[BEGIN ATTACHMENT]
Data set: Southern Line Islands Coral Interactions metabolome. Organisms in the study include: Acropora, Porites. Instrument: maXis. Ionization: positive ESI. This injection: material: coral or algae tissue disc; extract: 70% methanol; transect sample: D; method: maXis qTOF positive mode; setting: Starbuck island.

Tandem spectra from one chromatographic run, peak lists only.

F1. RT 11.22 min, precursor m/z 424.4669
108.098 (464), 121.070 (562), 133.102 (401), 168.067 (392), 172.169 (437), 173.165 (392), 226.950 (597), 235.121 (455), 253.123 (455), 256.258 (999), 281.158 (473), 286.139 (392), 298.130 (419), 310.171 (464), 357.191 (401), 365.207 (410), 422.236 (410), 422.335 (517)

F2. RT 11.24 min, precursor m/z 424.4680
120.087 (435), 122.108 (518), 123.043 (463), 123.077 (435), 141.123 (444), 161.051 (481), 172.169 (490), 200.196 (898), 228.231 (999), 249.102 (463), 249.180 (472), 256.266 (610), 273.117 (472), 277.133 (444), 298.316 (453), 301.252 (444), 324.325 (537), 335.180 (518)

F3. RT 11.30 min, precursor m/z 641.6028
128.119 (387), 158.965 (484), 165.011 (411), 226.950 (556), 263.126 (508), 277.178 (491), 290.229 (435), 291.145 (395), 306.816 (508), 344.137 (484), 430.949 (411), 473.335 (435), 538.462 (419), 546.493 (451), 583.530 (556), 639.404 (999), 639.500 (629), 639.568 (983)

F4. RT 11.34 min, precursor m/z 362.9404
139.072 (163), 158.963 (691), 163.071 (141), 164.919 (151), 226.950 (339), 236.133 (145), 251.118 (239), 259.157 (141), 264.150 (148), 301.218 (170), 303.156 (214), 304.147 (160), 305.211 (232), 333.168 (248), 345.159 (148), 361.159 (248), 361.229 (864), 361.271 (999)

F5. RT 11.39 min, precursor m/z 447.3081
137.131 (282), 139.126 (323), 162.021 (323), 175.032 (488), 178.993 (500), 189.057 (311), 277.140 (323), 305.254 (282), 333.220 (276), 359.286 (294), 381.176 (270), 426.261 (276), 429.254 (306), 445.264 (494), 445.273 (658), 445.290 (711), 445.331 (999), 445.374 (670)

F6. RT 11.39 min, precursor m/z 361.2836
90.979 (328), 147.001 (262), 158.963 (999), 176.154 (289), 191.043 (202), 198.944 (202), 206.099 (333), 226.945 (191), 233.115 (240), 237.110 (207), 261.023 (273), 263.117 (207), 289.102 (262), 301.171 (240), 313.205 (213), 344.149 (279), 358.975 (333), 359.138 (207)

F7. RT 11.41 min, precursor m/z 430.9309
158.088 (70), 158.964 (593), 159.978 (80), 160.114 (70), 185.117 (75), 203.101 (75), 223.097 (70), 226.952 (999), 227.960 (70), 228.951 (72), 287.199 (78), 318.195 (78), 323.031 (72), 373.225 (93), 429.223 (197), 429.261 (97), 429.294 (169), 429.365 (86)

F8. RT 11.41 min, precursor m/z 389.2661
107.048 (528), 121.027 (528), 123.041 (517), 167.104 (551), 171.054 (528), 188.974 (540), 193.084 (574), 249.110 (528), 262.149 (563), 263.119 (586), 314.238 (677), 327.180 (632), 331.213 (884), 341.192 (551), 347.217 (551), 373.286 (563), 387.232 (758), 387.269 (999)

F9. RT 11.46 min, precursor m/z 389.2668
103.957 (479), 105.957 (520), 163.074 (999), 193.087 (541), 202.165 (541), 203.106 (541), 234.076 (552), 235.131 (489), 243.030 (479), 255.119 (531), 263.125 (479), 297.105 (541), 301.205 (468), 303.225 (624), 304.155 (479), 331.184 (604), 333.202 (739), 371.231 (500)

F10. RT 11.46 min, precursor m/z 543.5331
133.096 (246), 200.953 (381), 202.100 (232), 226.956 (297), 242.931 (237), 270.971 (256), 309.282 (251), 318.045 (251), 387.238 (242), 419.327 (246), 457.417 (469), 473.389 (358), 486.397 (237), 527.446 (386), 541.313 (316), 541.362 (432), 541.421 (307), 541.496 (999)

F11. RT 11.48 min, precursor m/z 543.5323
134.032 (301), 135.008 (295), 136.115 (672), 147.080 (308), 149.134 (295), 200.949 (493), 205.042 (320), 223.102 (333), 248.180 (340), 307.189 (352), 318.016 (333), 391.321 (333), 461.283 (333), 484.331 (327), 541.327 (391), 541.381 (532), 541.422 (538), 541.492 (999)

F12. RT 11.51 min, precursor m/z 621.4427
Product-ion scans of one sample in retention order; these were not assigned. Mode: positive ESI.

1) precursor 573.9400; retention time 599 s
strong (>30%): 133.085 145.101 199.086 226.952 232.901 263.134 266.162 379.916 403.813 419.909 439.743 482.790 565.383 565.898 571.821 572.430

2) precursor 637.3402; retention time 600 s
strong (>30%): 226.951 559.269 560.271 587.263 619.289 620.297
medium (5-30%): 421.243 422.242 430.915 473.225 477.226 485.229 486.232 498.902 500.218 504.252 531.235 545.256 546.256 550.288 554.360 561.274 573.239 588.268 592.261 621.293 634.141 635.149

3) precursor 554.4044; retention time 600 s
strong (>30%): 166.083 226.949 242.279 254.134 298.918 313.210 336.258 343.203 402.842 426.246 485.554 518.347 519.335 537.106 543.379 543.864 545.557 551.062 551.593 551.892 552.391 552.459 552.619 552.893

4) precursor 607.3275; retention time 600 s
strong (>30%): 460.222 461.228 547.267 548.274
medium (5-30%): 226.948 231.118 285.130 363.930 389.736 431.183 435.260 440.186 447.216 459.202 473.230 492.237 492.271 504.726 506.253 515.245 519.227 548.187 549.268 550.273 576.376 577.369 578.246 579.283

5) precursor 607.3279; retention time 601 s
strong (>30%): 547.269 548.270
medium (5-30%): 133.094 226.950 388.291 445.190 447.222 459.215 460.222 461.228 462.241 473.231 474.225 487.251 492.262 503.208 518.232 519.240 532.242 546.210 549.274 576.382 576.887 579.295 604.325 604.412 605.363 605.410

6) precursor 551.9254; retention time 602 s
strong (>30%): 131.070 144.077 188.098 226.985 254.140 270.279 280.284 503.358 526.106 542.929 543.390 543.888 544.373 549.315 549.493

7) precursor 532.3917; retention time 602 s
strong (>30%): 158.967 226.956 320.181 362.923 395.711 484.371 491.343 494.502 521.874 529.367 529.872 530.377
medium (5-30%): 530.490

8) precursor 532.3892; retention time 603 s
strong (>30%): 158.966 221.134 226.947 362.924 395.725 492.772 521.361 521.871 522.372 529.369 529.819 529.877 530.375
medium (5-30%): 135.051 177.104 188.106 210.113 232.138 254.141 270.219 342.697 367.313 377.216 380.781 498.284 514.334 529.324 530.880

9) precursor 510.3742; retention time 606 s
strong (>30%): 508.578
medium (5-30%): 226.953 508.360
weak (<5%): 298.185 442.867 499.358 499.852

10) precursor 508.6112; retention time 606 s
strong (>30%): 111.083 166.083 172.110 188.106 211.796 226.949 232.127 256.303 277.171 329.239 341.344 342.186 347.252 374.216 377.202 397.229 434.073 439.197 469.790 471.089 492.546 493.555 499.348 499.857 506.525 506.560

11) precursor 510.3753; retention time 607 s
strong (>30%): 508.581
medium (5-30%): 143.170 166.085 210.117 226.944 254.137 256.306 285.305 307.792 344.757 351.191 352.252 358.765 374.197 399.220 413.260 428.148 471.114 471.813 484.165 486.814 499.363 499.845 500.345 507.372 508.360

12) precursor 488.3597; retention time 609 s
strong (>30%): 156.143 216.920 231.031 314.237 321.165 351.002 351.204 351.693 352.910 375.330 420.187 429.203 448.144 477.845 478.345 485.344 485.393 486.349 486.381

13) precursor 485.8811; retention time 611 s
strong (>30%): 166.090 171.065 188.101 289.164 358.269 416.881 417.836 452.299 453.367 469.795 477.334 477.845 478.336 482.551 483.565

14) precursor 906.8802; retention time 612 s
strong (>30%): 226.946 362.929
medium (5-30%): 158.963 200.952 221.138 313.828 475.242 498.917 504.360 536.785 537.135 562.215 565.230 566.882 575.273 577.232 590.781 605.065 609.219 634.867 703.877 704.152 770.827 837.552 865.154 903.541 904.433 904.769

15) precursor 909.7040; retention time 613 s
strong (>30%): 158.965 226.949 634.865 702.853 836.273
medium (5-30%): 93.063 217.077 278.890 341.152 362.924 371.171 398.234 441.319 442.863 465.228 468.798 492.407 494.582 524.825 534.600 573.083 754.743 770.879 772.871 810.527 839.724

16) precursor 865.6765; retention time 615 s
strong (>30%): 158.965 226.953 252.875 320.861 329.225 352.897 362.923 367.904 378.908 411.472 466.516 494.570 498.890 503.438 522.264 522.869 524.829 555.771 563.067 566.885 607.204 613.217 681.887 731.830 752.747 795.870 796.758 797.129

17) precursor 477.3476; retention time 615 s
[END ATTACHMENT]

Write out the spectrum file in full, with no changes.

Data set: Southern Line Islands Coral Interactions metabolome. Organisms in the study include: Acropora, Porites. Instrument: maXis. Ionization: positive ESI. This injection: material: coral or algae tissue disc; extract: 70% methanol; transect sample: D; method: maXis qTOF positive mode; setting: Starbuck island.

Tandem spectra from one chromatographic run, peak lists only.

F1. RT 11.22 min, precursor m/z 424.4669
108.098 (464), 121.070 (562), 133.102 (401), 168.067 (392), 172.169 (437), 173.165 (392), 226.950 (597), 235.121 (455), 253.123 (455), 256.258 (999), 281.158 (473), 286.139 (392), 298.130 (419), 310.171 (464), 357.191 (401), 365.207 (410), 422.236 (410), 422.335 (517)

F2. RT 11.24 min, precursor m/z 424.4680
120.087 (435), 122.108 (518), 123.043 (463), 123.077 (435), 141.123 (444), 161.051 (481), 172.169 (490), 200.196 (898), 228.231 (999), 249.102 (463), 249.180 (472), 256.266 (610), 273.117 (472), 277.133 (444), 298.316 (453), 301.252 (444), 324.325 (537), 335.180 (518)

F3. RT 11.30 min, precursor m/z 641.6028
128.119 (387), 158.965 (484), 165.011 (411), 226.950 (556), 263.126 (508), 277.178 (491), 290.229 (435), 291.145 (395), 306.816 (508), 344.137 (484), 430.949 (411), 473.335 (435), 538.462 (419), 546.493 (451), 583.530 (556), 639.404 (999), 639.500 (629), 639.568 (983)

F4. RT 11.34 min, precursor m/z 362.9404
139.072 (163), 158.963 (691), 163.071 (141), 164.919 (151), 226.950 (339), 236.133 (145), 251.118 (239), 259.157 (141), 264.150 (148), 301.218 (170), 303.156 (214), 304.147 (160), 305.211 (232), 333.168 (248), 345.159 (148), 361.159 (248), 361.229 (864), 361.271 (999)

F5. RT 11.39 min, precursor m/z 447.3081
137.131 (282), 139.126 (323), 162.021 (323), 175.032 (488), 178.993 (500), 189.057 (311), 277.140 (323), 305.254 (282), 333.220 (276), 359.286 (294), 381.176 (270), 426.261 (276), 429.254 (306), 445.264 (494), 445.273 (658), 445.290 (711), 445.331 (999), 445.374 (670)

F6. RT 11.39 min, precursor m/z 361.2836
90.979 (328), 147.001 (262), 158.963 (999), 176.154 (289), 191.043 (202), 198.944 (202), 206.099 (333), 226.945 (191), 233.115 (240), 237.110 (207), 261.023 (273), 263.117 (207), 289.102 (262), 301.171 (240), 313.205 (213), 344.149 (279), 358.975 (333), 359.138 (207)

F7. RT 11.41 min, precursor m/z 430.9309
158.088 (70), 158.964 (593), 159.978 (80), 160.114 (70), 185.117 (75), 203.101 (75), 223.097 (70), 226.952 (999), 227.960 (70), 228.951 (72), 287.199 (78), 318.195 (78), 323.031 (72), 373.225 (93), 429.223 (197), 429.261 (97), 429.294 (169), 429.365 (86)

F8. RT 11.41 min, precursor m/z 389.2661
107.048 (528), 121.027 (528), 123.041 (517), 167.104 (551), 171.054 (528), 188.974 (540), 193.084 (574), 249.110 (528), 262.149 (563), 263.119 (586), 314.238 (677), 327.180 (632), 331.213 (884), 341.192 (551), 347.217 (551), 373.286 (563), 387.232 (758), 387.269 (999)

F9. RT 11.46 min, precursor m/z 389.2668
103.957 (479), 105.957 (520), 163.074 (999), 193.087 (541), 202.165 (541), 203.106 (541), 234.076 (552), 235.131 (489), 243.030 (479), 255.119 (531), 263.125 (479), 297.105 (541), 301.205 (468), 303.225 (624), 304.155 (479), 331.184 (604), 333.202 (739), 371.231 (500)

F10. RT 11.46 min, precursor m/z 543.5331
133.096 (246), 200.953 (381), 202.100 (232), 226.956 (297), 242.931 (237), 270.971 (256), 309.282 (251), 318.045 (251), 387.238 (242), 419.327 (246), 457.417 (469), 473.389 (358), 486.397 (237), 527.446 (386), 541.313 (316), 541.362 (432), 541.421 (307), 541.496 (999)

F11. RT 11.48 min, precursor m/z 543.5323
134.032 (301), 135.008 (295), 136.115 (672), 147.080 (308), 149.134 (295), 200.949 (493), 205.042 (320), 223.102 (333), 248.180 (340), 307.189 (352), 318.016 (333), 391.321 (333), 461.283 (333), 484.331 (327), 541.327 (391), 541.381 (532), 541.422 (538), 541.492 (999)

F12. RT 11.51 min, precursor m/z 621.4427
Product-ion scans of one sample in retention order; these were not assigned. Mode: positive ESI.

1) precursor 573.9400; retention time 599 s
strong (>30%): 133.085 145.101 199.086 226.952 232.901 263.134 266.162 379.916 403.813 419.909 439.743 482.790 565.383 565.898 571.821 572.430

2) precursor 637.3402; retention time 600 s
strong (>30%): 226.951 559.269 560.271 587.263 619.289 620.297
medium (5-30%): 421.243 422.242 430.915 473.225 477.226 485.229 486.232 498.902 500.218 504.252 531.235 545.256 546.256 550.288 554.360 561.274 573.239 588.268 592.261 621.293 634.141 635.149

3) precursor 554.4044; retention time 600 s
strong (>30%): 166.083 226.949 242.279 254.134 298.918 313.210 336.258 343.203 402.842 426.246 485.554 518.347 519.335 537.106 543.379 543.864 545.557 551.062 551.593 551.892 552.391 552.459 552.619 552.893

4) precursor 607.3275; retention time 600 s
strong (>30%): 460.222 461.228 547.267 548.274
medium (5-30%): 226.948 231.118 285.130 363.930 389.736 431.183 435.260 440.186 447.216 459.202 473.230 492.237 492.271 504.726 506.253 515.245 519.227 548.187 549.268 550.273 576.376 577.369 578.246 579.283

5) precursor 607.3279; retention time 601 s
strong (>30%): 547.269 548.270
medium (5-30%): 133.094 226.950 388.291 445.190 447.222 459.215 460.222 461.228 462.241 473.231 474.225 487.251 492.262 503.208 518.232 519.240 532.242 546.210 549.274 576.382 576.887 579.295 604.325 604.412 605.363 605.410

6) precursor 551.9254; retention time 602 s
strong (>30%): 131.070 144.077 188.098 226.985 254.140 270.279 280.284 503.358 526.106 542.929 543.390 543.888 544.373 549.315 549.493

7) precursor 532.3917; retention time 602 s
strong (>30%): 158.967 226.956 320.181 362.923 395.711 484.371 491.343 494.502 521.874 529.367 529.872 530.377
medium (5-30%): 530.490

8) precursor 532.3892; retention time 603 s
strong (>30%): 158.966 221.134 226.947 362.924 395.725 492.772 521.361 521.871 522.372 529.369 529.819 529.877 530.375
medium (5-30%): 135.051 177.104 188.106 210.113 232.138 254.141 270.219 342.697 367.313 377.216 380.781 498.284 514.334 529.324 530.880

9) precursor 510.3742; retention time 606 s
strong (>30%): 508.578
medium (5-30%): 226.953 508.360
weak (<5%): 298.185 442.867 499.358 499.852

10) precursor 508.6112; retention time 606 s
strong (>30%): 111.083 166.083 172.110 188.106 211.796 226.949 232.127 256.303 277.171 329.239 341.344 342.186 347.252 374.216 377.202 397.229 434.073 439.197 469.790 471.089 492.546 493.555 499.348 499.857 506.525 506.560

11) precursor 510.3753; retention time 607 s
strong (>30%): 508.581
medium (5-30%): 143.170 166.085 210.117 226.944 254.137 256.306 285.305 307.792 344.757 351.191 352.252 358.765 374.197 399.220 413.260 428.148 471.114 471.813 484.165 486.814 499.363 499.845 500.345 507.372 508.360

12) precursor 488.3597; retention time 609 s
strong (>30%): 156.143 216.920 231.031 314.237 321.165 351.002 351.204 351.693 352.910 375.330 420.187 429.203 448.144 477.845 478.345 485.344 485.393 486.349 486.381

13) precursor 485.8811; retention time 611 s
strong (>30%): 166.090 171.065 188.101 289.164 358.269 416.881 417.836 452.299 453.367 469.795 477.334 477.845 478.336 482.551 483.565

14) precursor 906.8802; retention time 612 s
strong (>30%): 226.946 362.929
medium (5-30%): 158.963 200.952 221.138 313.828 475.242 498.917 504.360 536.785 537.135 562.215 565.230 566.882 575.273 577.232 590.781 605.065 609.219 634.867 703.877 704.152 770.827 837.552 865.154 903.541 904.433 904.769

15) precursor 909.7040; retention time 613 s
strong (>30%): 158.965 226.949 634.865 702.853 836.273
medium (5-30%): 93.063 217.077 278.890 341.152 362.924 371.171 398.234 441.319 442.863 465.228 468.798 492.407 494.582 524.825 534.600 573.083 754.743 770.879 772.871 810.527 839.724

16) precursor 865.6765; retention time 615 s
strong (>30%): 158.965 226.953 252.875 320.861 329.225 352.897 362.923 367.904 378.908 411.472 466.516 494.570 498.890 503.438 522.264 522.869 524.829 555.771 563.067 566.885 607.204 613.217 681.887 731.830 752.747 795.870 796.758 797.129

17) precursor 477.3476; retention time 615 s